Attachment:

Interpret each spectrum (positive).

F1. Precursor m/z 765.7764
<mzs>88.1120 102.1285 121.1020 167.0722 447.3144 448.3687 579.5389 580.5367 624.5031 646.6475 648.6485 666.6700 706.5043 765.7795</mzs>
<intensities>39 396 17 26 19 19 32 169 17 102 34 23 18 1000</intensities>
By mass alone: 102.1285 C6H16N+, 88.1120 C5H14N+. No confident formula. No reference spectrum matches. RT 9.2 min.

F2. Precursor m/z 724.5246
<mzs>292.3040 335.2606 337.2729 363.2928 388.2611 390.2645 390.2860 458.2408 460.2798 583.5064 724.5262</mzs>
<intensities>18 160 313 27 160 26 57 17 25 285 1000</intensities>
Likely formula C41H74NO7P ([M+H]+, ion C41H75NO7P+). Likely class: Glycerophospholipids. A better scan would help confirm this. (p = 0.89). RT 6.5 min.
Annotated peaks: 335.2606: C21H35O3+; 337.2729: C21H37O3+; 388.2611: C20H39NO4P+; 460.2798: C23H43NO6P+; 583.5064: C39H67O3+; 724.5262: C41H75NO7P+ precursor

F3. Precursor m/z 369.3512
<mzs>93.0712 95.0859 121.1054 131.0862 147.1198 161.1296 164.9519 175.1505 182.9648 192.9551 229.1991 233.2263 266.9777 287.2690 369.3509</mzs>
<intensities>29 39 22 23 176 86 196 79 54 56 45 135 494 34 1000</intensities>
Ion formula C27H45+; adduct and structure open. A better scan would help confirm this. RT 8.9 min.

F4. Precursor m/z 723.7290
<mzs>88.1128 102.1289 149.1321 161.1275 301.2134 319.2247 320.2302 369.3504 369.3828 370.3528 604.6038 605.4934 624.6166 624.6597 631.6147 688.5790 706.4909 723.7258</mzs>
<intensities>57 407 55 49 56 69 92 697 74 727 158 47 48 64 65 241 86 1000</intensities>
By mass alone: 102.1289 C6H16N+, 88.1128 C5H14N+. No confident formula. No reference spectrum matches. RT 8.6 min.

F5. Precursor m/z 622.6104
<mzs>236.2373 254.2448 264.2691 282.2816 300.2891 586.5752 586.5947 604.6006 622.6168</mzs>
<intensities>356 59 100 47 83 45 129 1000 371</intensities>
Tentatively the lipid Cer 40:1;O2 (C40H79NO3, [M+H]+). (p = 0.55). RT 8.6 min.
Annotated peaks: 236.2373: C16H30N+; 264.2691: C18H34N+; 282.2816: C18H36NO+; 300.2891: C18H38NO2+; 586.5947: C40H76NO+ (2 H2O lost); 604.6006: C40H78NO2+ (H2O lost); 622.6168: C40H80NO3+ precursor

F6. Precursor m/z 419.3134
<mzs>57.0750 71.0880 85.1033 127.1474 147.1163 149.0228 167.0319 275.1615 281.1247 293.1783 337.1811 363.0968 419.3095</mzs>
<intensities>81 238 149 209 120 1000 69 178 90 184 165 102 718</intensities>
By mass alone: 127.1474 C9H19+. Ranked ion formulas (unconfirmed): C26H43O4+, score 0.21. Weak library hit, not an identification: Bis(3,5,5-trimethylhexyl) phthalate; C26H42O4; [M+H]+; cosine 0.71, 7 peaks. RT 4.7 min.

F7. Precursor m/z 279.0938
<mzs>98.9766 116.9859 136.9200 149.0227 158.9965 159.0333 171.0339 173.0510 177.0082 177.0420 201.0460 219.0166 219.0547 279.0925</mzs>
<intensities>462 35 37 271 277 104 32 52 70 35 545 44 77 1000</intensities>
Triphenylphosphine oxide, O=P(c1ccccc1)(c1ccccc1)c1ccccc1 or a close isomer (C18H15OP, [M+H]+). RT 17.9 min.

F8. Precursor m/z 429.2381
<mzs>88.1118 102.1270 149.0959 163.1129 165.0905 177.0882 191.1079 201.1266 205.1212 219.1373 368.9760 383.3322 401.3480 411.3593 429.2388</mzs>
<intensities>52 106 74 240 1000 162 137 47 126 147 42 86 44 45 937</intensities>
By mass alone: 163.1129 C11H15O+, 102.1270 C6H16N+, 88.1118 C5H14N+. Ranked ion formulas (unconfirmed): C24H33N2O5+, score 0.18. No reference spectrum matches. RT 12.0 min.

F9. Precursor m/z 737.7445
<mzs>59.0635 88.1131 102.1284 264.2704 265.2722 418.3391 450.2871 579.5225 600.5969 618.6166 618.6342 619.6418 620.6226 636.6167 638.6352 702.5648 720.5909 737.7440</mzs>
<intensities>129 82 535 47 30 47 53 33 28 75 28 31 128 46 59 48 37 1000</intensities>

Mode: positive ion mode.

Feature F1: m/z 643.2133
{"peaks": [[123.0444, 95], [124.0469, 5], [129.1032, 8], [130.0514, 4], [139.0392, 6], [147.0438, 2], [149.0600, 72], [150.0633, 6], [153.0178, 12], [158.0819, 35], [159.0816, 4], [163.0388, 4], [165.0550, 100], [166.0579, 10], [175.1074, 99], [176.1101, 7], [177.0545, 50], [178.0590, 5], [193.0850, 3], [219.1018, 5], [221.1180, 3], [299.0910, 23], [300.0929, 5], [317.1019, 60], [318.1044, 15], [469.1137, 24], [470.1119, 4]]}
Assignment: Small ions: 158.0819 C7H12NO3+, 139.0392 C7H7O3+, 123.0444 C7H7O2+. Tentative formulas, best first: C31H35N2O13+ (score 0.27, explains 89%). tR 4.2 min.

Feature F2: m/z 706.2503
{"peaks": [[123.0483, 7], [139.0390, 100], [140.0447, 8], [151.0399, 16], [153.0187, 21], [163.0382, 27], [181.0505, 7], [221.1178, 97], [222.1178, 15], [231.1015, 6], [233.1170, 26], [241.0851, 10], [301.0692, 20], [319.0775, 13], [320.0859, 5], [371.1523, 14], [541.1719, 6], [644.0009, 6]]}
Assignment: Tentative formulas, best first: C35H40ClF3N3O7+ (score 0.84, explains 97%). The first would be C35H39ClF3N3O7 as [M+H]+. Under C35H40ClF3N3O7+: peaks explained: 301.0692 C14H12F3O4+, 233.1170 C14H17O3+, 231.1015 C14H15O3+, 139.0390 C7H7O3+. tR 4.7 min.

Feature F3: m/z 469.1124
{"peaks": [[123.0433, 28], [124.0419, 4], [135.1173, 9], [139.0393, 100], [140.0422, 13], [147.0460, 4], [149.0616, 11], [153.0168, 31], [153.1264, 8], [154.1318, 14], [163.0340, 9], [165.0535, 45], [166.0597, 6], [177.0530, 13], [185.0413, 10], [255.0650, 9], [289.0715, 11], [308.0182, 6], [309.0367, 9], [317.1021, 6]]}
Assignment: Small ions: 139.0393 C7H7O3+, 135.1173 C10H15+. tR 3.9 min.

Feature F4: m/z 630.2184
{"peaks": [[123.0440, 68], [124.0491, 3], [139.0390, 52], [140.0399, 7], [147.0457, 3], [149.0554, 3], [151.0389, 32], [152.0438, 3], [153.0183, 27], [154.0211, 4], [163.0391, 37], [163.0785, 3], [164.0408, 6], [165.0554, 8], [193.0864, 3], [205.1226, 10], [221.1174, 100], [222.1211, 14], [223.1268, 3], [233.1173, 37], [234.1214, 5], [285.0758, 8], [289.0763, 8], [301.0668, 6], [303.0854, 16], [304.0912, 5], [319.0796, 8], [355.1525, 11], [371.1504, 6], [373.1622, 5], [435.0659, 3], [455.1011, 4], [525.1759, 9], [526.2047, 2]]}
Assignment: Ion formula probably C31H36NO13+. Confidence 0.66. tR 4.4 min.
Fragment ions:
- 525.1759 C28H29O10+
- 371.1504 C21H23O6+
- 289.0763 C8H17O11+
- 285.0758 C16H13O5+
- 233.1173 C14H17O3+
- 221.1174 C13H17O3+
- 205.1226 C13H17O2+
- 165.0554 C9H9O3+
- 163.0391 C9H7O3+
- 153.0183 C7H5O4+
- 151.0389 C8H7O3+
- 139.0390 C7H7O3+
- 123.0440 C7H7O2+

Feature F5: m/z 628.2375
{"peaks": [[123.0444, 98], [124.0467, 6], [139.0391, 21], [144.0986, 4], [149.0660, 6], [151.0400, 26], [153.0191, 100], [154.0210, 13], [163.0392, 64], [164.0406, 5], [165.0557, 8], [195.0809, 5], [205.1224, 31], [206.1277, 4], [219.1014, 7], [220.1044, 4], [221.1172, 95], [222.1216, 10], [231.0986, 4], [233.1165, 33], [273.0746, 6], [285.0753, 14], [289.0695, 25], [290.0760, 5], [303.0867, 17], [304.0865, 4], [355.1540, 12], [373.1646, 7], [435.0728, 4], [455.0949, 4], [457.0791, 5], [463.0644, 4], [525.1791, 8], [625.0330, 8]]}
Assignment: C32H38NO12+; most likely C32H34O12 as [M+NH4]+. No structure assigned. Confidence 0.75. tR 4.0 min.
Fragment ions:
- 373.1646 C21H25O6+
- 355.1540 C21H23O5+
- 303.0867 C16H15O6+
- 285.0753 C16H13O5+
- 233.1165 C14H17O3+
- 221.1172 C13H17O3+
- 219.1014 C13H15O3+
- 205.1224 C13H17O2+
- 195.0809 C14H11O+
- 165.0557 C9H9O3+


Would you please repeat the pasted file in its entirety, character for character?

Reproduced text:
Interpret each spectrum (positive).

F1. Precursor m/z 765.7764
<mzs>88.1120 102.1285 121.1020 167.0722 447.3144 448.3687 579.5389 580.5367 624.5031 646.6475 648.6485 666.6700 706.5043 765.7795</mzs>
<intensities>39 396 17 26 19 19 32 169 17 102 34 23 18 1000</intensities>
By mass alone: 102.1285 C6H16N+, 88.1120 C5H14N+. No confident formula. No reference spectrum matches. RT 9.2 min.

F2. Precursor m/z 724.5246
<mzs>292.3040 335.2606 337.2729 363.2928 388.2611 390.2645 390.2860 458.2408 460.2798 583.5064 724.5262</mzs>
<intensities>18 160 313 27 160 26 57 17 25 285 1000</intensities>
Likely formula C41H74NO7P ([M+H]+, ion C41H75NO7P+). Likely class: Glycerophospholipids. A better scan would help confirm this. (p = 0.89). RT 6.5 min.
Annotated peaks: 335.2606: C21H35O3+; 337.2729: C21H37O3+; 388.2611: C20H39NO4P+; 460.2798: C23H43NO6P+; 583.5064: C39H67O3+; 724.5262: C41H75NO7P+ precursor

F3. Precursor m/z 369.3512
<mzs>93.0712 95.0859 121.1054 131.0862 147.1198 161.1296 164.9519 175.1505 182.9648 192.9551 229.1991 233.2263 266.9777 287.2690 369.3509</mzs>
<intensities>29 39 22 23 176 86 196 79 54 56 45 135 494 34 1000</intensities>
Ion formula C27H45+; adduct and structure open. A better scan would help confirm this. RT 8.9 min.

F4. Precursor m/z 723.7290
<mzs>88.1128 102.1289 149.1321 161.1275 301.2134 319.2247 320.2302 369.3504 369.3828 370.3528 604.6038 605.4934 624.6166 624.6597 631.6147 688.5790 706.4909 723.7258</mzs>
<intensities>57 407 55 49 56 69 92 697 74 727 158 47 48 64 65 241 86 1000</intensities>
By mass alone: 102.1289 C6H16N+, 88.1128 C5H14N+. No confident formula. No reference spectrum matches. RT 8.6 min.

F5. Precursor m/z 622.6104
<mzs>236.2373 254.2448 264.2691 282.2816 300.2891 586.5752 586.5947 604.6006 622.6168</mzs>
<intensities>356 59 100 47 83 45 129 1000 371</intensities>
Tentatively the lipid Cer 40:1;O2 (C40H79NO3, [M+H]+). (p = 0.55). RT 8.6 min.
Annotated peaks: 236.2373: C16H30N+; 264.2691: C18H34N+; 282.2816: C18H36NO+; 300.2891: C18H38NO2+; 586.5947: C40H76NO+ (2 H2O lost); 604.6006: C40H78NO2+ (H2O lost); 622.6168: C40H80NO3+ precursor

F6. Precursor m/z 419.3134
<mzs>57.0750 71.0880 85.1033 127.1474 147.1163 149.0228 167.0319 275.1615 281.1247 293.1783 337.1811 363.0968 419.3095</mzs>
<intensities>81 238 149 209 120 1000 69 178 90 184 165 102 718</intensities>
By mass alone: 127.1474 C9H19+. Ranked ion formulas (unconfirmed): C26H43O4+, score 0.21. Weak library hit, not an identification: Bis(3,5,5-trimethylhexyl) phthalate; C26H42O4; [M+H]+; cosine 0.71, 7 peaks. RT 4.7 min.

F7. Precursor m/z 279.0938
<mzs>98.9766 116.9859 136.9200 149.0227 158.9965 159.0333 171.0339 173.0510 177.0082 177.0420 201.0460 219.0166 219.0547 279.0925</mzs>
<intensities>462 35 37 271 277 104 32 52 70 35 545 44 77 1000</intensities>
Triphenylphosphine oxide, O=P(c1ccccc1)(c1ccccc1)c1ccccc1 or a close isomer (C18H15OP, [M+H]+). RT 17.9 min.

F8. Precursor m/z 429.2381
<mzs>88.1118 102.1270 149.0959 163.1129 165.0905 177.0882 191.1079 201.1266 205.1212 219.1373 368.9760 383.3322 401.3480 411.3593 429.2388</mzs>
<intensities>52 106 74 240 1000 162 137 47 126 147 42 86 44 45 937</intensities>
By mass alone: 163.1129 C11H15O+, 102.1270 C6H16N+, 88.1118 C5H14N+. Ranked ion formulas (unconfirmed): C24H33N2O5+, score 0.18. No reference spectrum matches. RT 12.0 min.

F9. Precursor m/z 737.7445
<mzs>59.0635 88.1131 102.1284 264.2704 265.2722 418.3391 450.2871 579.5225 600.5969 618.6166 618.6342 619.6418 620.6226 636.6167 638.6352 702.5648 720.5909 737.7440</mzs>
<intensities>129 82 535 47 30 47 53 33 28 75 28 31 128 46 59 48 37 1000</intensities>

Mode: positive ion mode.

Feature F1: m/z 643.2133
{"peaks": [[123.0444, 95], [124.0469, 5], [129.1032, 8], [130.0514, 4], [139.0392, 6], [147.0438, 2], [149.0600, 72], [150.0633, 6], [153.0178, 12], [158.0819, 35], [159.0816, 4], [163.0388, 4], [165.0550, 100], [166.0579, 10], [175.1074, 99], [176.1101, 7], [177.0545, 50], [178.0590, 5], [193.0850, 3], [219.1018, 5], [221.1180, 3], [299.0910, 23], [300.0929, 5], [317.1019, 60], [318.1044, 15], [469.1137, 24], [470.1119, 4]]}
Assignment: Small ions: 158.0819 C7H12NO3+, 139.0392 C7H7O3+, 123.0444 C7H7O2+. Tentative formulas, best first: C31H35N2O13+ (score 0.27, explains 89%). tR 4.2 min.

Feature F2: m/z 706.2503
{"peaks": [[123.0483, 7], [139.0390, 100], [140.0447, 8], [151.0399, 16], [153.0187, 21], [163.0382, 27], [181.0505, 7], [221.1178, 97], [222.1178, 15], [231.1015, 6], [233.1170, 26], [241.0851, 10], [301.0692, 20], [319.0775, 13], [320.0859, 5], [371.1523, 14], [541.1719, 6], [644.0009, 6]]}
Assignment: Tentative formulas, best first: C35H40ClF3N3O7+ (score 0.84, explains 97%). The first would be C35H39ClF3N3O7 as [M+H]+. Under C35H40ClF3N3O7+: peaks explained: 301.0692 C14H12F3O4+, 233.1170 C14H17O3+, 231.1015 C14H15O3+, 139.0390 C7H7O3+. tR 4.7 min.

Feature F3: m/z 469.1124
{"peaks": [[123.0433, 28], [124.0419, 4], [135.1173, 9], [139.0393, 100], [140.0422, 13], [147.0460, 4], [149.0616, 11], [153.0168, 31], [153.1264, 8], [154.1318, 14], [163.0340, 9], [165.0535, 45], [166.0597, 6], [177.0530, 13], [185.0413, 10], [255.0650, 9], [289.0715, 11], [308.0182, 6], [309.0367, 9], [317.1021, 6]]}
Assignment: Small ions: 139.0393 C7H7O3+, 135.1173 C10H15+. tR 3.9 min.

Feature F4: m/z 630.2184
{"peaks": [[123.0440, 68], [124.0491, 3], [139.0390, 52], [140.0399, 7], [147.0457, 3], [149.0554, 3], [151.0389, 32], [152.0438, 3], [153.0183, 27], [154.0211, 4], [163.0391, 37], [163.0785, 3], [164.0408, 6], [165.0554, 8], [193.0864, 3], [205.1226, 10], [221.1174, 100], [222.1211, 14], [223.1268, 3], [233.1173, 37], [234.1214, 5], [285.0758, 8], [289.0763, 8], [301.0668, 6], [303.0854, 16], [304.0912, 5], [319.0796, 8], [355.1525, 11], [371.1504, 6], [373.1622, 5], [435.0659, 3], [455.1011, 4], [525.1759, 9], [526.2047, 2]]}
Assignment: Ion formula probably C31H36NO13+. Confidence 0.66. tR 4.4 min.
Fragment ions:
- 525.1759 C28H29O10+
- 371.1504 C21H23O6+
- 289.0763 C8H17O11+
- 285.0758 C16H13O5+
- 233.1173 C14H17O3+
- 221.1174 C13H17O3+
- 205.1226 C13H17O2+
- 165.0554 C9H9O3+
- 163.0391 C9H7O3+
- 153.0183 C7H5O4+
- 151.0389 C8H7O3+
- 139.0390 C7H7O3+
- 123.0440 C7H7O2+

Feature F5: m/z 628.2375
{"peaks": [[123.0444, 98], [124.0467, 6], [139.0391, 21], [144.0986, 4], [149.0660, 6], [151.0400, 26], [153.0191, 100], [154.0210, 13], [163.0392, 64], [164.0406, 5], [165.0557, 8], [195.0809, 5], [205.1224, 31], [206.1277, 4], [219.1014, 7], [220.1044, 4], [221.1172, 95], [222.1216, 10], [231.0986, 4], [233.1165, 33], [273.0746, 6], [285.0753, 14], [289.0695, 25], [290.0760, 5], [303.0867, 17], [304.0865, 4], [355.1540, 12], [373.1646, 7], [435.0728, 4], [455.0949, 4], [457.0791, 5], [463.0644, 4], [525.1791, 8], [625.0330, 8]]}
Assignment: C32H38NO12+; most likely C32H34O12 as [M+NH4]+. No structure assigned. Confidence 0.75. tR 4.0 min.
Fragment ions:
- 373.1646 C21H25O6+
- 355.1540 C21H23O5+
- 303.0867 C16H15O6+
- 285.0753 C16H13O5+
- 233.1165 C14H17O3+
- 221.1172 C13H17O3+
- 219.1014 C13H15O3+
- 205.1224 C13H17O2+
- 195.0809 C14H11O+
- 165.0557 C9H9O3+